Even were the Court to consider Cruz's claim of ineffective assistance of counsel, it would fail on the merits. To prevail on an ineffective assistance of counsel claim, a petitioner must first show that his counsel's representation fell below an "objective standard of reasonableness" under "prevailing professional norms." Strickland v. Washington, 466 U.S. 668, 688 (1984). Then, a petitioner must affirmatively prove prejudice by demonstrating a "reasonable probability that, but for counsel's unprofessional errors, the result of the proceeding would have been different." Id. at 694. The petitioner has the burden of demonstrating that his counsel failed to raise "significant and obvious issues" which if raised, would likely have been successful, Mayo v. Henderson, 13 F.3d 528, 533-34 (2d Cir. 1994), therefore rebutting the "strong presumption that counsel's conduct falls within the "wide range of reasonable professional assistance.'" United States v. Aguirre, 912 F.2d 555, 560 (2d Cir. 1990) (quoting Strickland, 466 U.S. at 689). Cruz's petition fails to meet this burden.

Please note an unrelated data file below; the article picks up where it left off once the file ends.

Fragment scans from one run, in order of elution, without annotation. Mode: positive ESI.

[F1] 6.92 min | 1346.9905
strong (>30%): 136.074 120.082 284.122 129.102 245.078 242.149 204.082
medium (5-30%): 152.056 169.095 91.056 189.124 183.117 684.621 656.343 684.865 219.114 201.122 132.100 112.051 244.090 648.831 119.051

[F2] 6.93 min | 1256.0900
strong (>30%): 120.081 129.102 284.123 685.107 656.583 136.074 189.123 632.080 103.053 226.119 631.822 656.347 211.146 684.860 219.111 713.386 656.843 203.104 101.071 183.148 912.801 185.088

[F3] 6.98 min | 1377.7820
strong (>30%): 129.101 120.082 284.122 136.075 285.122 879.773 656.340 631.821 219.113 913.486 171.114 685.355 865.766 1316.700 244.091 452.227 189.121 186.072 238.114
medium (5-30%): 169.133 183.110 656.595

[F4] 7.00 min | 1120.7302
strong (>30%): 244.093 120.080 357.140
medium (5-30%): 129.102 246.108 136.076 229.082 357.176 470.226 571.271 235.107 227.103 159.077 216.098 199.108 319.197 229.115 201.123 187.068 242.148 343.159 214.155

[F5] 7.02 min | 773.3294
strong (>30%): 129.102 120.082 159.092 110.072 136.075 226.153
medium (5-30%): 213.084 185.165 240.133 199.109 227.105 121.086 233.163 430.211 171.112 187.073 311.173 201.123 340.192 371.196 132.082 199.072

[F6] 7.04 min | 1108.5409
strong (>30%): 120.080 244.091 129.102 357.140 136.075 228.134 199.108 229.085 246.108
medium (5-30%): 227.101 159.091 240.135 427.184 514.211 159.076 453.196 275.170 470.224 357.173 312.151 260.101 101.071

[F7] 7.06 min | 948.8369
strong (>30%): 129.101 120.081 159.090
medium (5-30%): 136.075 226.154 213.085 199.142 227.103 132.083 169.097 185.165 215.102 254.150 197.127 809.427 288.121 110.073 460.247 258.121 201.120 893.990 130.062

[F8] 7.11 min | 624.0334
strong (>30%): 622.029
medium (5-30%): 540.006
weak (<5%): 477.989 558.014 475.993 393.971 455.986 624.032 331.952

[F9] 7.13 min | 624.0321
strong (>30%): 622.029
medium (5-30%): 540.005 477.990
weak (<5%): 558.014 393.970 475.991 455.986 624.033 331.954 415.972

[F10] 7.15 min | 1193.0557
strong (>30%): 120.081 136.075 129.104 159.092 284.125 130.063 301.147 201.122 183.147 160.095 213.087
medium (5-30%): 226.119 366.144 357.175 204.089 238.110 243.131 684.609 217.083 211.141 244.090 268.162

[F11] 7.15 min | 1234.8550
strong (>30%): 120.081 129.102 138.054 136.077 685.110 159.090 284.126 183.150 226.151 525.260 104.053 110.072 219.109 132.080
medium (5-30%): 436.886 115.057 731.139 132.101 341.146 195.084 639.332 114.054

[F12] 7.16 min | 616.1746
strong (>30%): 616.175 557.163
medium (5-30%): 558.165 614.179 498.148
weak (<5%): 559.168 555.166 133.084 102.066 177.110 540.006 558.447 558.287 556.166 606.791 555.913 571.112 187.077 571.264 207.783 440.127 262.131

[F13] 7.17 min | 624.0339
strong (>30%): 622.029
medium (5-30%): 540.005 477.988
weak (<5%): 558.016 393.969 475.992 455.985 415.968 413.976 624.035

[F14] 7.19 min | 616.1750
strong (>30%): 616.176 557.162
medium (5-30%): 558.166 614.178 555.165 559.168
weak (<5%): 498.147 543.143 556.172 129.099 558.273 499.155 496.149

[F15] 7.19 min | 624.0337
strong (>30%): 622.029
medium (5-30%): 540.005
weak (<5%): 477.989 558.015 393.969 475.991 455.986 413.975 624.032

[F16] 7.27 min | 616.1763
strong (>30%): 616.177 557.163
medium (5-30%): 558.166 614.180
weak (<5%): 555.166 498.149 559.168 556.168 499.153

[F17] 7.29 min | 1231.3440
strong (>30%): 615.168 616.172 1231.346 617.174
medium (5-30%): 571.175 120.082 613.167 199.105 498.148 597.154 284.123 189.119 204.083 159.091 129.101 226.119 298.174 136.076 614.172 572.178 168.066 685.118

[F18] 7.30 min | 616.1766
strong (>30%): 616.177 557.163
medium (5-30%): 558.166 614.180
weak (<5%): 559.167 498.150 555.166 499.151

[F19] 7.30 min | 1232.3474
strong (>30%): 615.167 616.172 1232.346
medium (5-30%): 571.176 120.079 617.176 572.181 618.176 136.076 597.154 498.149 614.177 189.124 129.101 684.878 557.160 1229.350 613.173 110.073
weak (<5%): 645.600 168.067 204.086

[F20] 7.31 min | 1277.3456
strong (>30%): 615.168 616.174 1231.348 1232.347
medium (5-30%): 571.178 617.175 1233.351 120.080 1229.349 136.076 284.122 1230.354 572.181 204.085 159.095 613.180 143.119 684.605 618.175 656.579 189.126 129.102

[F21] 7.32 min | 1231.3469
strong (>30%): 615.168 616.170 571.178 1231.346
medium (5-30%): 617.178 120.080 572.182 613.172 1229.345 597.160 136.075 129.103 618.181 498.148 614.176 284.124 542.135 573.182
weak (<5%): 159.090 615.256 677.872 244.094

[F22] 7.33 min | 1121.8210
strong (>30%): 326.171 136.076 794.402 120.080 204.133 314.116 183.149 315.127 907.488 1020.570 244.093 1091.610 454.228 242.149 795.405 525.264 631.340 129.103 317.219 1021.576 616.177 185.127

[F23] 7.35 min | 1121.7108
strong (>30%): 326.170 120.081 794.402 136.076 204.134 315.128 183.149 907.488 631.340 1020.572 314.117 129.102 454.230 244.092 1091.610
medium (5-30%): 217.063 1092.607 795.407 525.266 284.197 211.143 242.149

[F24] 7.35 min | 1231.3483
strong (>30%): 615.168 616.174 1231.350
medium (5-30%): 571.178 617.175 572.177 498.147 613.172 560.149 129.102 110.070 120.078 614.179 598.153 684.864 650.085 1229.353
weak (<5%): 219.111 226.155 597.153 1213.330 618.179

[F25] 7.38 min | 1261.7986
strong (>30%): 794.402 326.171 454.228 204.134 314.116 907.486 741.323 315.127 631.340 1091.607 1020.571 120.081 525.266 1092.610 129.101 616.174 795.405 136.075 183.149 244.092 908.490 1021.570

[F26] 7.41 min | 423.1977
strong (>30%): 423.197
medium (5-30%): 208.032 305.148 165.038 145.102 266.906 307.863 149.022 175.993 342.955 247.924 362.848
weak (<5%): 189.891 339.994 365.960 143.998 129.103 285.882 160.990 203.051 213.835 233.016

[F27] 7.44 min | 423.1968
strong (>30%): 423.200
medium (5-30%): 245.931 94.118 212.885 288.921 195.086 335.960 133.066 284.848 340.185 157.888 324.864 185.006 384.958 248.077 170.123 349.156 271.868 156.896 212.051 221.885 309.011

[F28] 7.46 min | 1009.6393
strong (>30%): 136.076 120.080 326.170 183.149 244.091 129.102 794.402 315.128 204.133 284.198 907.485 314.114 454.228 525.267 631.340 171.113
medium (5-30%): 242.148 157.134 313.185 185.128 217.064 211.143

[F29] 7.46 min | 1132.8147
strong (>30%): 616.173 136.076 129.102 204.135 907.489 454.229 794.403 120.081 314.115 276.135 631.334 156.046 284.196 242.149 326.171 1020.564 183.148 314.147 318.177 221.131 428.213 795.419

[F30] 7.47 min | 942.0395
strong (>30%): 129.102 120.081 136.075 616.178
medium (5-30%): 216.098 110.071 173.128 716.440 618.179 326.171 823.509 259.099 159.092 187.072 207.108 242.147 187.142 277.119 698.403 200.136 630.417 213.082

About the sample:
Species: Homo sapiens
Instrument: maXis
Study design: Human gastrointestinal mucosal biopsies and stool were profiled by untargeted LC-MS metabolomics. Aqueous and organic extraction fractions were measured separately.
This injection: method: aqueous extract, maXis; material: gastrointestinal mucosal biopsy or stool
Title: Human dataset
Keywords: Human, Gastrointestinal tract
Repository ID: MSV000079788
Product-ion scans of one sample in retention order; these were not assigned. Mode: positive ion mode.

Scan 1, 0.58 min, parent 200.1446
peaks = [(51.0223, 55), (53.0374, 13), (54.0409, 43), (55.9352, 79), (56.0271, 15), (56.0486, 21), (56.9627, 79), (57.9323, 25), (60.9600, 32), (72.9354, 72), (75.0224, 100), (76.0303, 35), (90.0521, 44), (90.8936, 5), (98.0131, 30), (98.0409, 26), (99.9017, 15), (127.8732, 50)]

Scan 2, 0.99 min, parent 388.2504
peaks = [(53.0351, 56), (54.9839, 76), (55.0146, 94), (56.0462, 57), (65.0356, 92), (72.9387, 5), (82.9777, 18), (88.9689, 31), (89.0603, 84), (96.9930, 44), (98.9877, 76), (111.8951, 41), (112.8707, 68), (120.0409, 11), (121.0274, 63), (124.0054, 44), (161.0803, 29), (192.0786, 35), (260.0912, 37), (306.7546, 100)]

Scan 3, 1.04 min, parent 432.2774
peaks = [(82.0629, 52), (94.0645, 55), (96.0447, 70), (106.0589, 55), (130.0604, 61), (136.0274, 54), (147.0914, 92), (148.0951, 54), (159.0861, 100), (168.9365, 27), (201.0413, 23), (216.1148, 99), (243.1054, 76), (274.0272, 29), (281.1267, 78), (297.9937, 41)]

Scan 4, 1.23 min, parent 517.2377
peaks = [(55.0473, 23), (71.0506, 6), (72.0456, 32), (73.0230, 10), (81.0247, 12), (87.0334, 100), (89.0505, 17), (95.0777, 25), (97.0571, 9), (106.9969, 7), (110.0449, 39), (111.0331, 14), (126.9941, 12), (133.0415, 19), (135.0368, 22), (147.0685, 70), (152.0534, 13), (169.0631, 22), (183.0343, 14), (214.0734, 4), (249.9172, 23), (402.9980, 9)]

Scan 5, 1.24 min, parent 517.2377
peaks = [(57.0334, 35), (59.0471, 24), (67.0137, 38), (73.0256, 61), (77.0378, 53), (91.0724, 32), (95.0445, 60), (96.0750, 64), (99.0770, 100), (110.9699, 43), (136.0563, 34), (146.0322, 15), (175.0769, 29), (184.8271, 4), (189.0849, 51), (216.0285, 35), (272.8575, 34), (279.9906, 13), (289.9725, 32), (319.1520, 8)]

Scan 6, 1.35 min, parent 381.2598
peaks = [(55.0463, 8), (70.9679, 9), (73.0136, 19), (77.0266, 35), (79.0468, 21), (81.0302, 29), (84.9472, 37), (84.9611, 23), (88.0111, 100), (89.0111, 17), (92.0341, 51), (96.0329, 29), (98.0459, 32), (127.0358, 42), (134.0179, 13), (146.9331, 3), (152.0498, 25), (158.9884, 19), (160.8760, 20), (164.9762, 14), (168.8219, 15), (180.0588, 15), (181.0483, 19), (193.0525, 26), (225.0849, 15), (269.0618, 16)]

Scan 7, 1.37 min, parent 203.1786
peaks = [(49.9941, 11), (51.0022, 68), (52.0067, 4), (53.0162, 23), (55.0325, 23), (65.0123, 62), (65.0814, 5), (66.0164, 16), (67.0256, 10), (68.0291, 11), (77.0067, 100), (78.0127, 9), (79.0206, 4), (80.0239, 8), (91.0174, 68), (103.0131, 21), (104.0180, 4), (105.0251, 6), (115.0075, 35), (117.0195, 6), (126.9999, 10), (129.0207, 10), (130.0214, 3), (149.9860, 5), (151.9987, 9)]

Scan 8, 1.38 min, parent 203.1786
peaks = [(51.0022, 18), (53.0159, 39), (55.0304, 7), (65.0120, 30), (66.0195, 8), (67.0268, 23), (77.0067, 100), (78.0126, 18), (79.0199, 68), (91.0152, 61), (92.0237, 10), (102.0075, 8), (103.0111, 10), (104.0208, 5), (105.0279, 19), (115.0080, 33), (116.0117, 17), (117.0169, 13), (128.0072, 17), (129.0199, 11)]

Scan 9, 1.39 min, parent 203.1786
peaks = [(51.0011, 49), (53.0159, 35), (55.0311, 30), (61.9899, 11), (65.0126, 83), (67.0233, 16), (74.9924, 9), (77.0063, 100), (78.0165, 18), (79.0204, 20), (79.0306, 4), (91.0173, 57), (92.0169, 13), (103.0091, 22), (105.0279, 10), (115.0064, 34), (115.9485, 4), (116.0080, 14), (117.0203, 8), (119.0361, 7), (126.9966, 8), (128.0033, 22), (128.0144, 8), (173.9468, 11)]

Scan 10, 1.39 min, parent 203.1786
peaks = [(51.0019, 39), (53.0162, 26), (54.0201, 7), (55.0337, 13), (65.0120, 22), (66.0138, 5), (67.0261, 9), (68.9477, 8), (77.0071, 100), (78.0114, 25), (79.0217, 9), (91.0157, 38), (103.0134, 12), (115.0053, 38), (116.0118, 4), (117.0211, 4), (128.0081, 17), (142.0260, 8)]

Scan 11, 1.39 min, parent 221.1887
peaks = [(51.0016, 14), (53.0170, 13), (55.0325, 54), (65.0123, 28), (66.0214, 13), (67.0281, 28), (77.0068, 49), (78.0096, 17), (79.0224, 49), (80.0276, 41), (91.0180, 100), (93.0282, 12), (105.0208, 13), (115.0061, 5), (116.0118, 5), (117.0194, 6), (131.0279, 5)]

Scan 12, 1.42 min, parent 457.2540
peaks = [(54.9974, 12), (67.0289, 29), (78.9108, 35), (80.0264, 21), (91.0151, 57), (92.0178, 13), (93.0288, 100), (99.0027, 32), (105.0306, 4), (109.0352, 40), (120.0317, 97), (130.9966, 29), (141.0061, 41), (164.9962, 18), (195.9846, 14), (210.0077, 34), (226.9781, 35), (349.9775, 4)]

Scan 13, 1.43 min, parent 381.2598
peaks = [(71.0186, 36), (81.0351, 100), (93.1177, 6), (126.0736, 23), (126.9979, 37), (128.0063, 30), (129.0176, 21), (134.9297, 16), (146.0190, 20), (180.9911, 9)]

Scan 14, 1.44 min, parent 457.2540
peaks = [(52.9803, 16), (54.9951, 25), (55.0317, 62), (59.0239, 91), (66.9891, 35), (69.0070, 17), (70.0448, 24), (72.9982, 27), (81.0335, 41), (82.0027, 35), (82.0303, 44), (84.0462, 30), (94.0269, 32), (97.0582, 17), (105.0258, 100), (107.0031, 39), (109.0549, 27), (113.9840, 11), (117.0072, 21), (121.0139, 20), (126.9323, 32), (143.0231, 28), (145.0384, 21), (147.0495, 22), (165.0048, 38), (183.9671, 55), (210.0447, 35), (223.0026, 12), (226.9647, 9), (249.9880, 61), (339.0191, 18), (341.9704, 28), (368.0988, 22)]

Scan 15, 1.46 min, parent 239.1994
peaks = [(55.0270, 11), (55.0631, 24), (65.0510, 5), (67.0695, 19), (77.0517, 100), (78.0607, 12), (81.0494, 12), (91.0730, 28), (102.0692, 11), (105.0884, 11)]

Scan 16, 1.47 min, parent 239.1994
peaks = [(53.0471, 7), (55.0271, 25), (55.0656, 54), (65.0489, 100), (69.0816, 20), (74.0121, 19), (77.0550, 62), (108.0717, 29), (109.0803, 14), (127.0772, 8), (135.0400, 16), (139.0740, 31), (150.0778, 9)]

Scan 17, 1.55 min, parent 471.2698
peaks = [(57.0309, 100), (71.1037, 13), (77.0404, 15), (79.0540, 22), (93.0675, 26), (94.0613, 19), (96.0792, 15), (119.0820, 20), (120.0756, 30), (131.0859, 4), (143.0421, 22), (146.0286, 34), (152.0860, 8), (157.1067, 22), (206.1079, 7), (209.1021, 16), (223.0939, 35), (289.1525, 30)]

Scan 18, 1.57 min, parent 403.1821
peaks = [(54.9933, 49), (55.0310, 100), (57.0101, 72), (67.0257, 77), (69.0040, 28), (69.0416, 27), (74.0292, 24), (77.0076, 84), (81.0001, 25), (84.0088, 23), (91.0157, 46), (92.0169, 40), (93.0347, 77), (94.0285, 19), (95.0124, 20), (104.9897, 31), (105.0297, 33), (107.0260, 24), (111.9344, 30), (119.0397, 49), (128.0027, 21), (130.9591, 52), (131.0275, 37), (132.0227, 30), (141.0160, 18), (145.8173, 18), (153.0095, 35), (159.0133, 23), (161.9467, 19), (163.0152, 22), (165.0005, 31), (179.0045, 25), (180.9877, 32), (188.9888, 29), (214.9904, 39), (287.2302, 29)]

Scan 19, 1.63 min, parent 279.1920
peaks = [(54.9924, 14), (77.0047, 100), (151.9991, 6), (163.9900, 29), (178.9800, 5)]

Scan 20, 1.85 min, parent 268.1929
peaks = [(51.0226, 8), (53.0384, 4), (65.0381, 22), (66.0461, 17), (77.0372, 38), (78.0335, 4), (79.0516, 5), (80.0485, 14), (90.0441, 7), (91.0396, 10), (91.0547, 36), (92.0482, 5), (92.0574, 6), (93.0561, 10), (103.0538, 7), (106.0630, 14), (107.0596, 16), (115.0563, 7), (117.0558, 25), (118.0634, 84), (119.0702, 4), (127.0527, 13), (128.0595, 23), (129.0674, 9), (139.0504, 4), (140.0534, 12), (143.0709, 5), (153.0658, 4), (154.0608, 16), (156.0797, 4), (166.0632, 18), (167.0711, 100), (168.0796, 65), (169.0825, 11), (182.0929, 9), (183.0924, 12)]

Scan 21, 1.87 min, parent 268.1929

As discussed above, as a result of the specific jury finding that the object of the conspiracy was the distribution of one kilogram or more of heroin, Cruz was subject to the penalties for that offense outlined in 21 U.S.C. § 841 (b)(1)(A). Cruz's sentence of 365 months imprisonment fell well below the maximum allowable sentence of life imprisonment for this offense. Therefore, Cruz cannot show that he was prejudiced by counsel's failure to make an Apprendi argument at the time of trial or on direct appeal. The Court's determination of the amount of heroin attributable to Cruz affected only his guidelines range, and did not affect the applicable statutory minimum or maximum for the offense. See United States v. Garcia, 240 F.3d 180, 184 (2d Cir. 2001) (drug quantities that affect only the guidelines range, as opposed to affecting the statutory maximum sentence or establishing a mandatory minimum sentence, may properly be found by a preponderance of the evidence by the sentencing court). Had Cruz's counsel raised an Apprendi argument before this Court or on appeal, such a claim would have been denied as it was the jury, and not the Court, that made a specific finding as to drug quantity in this case.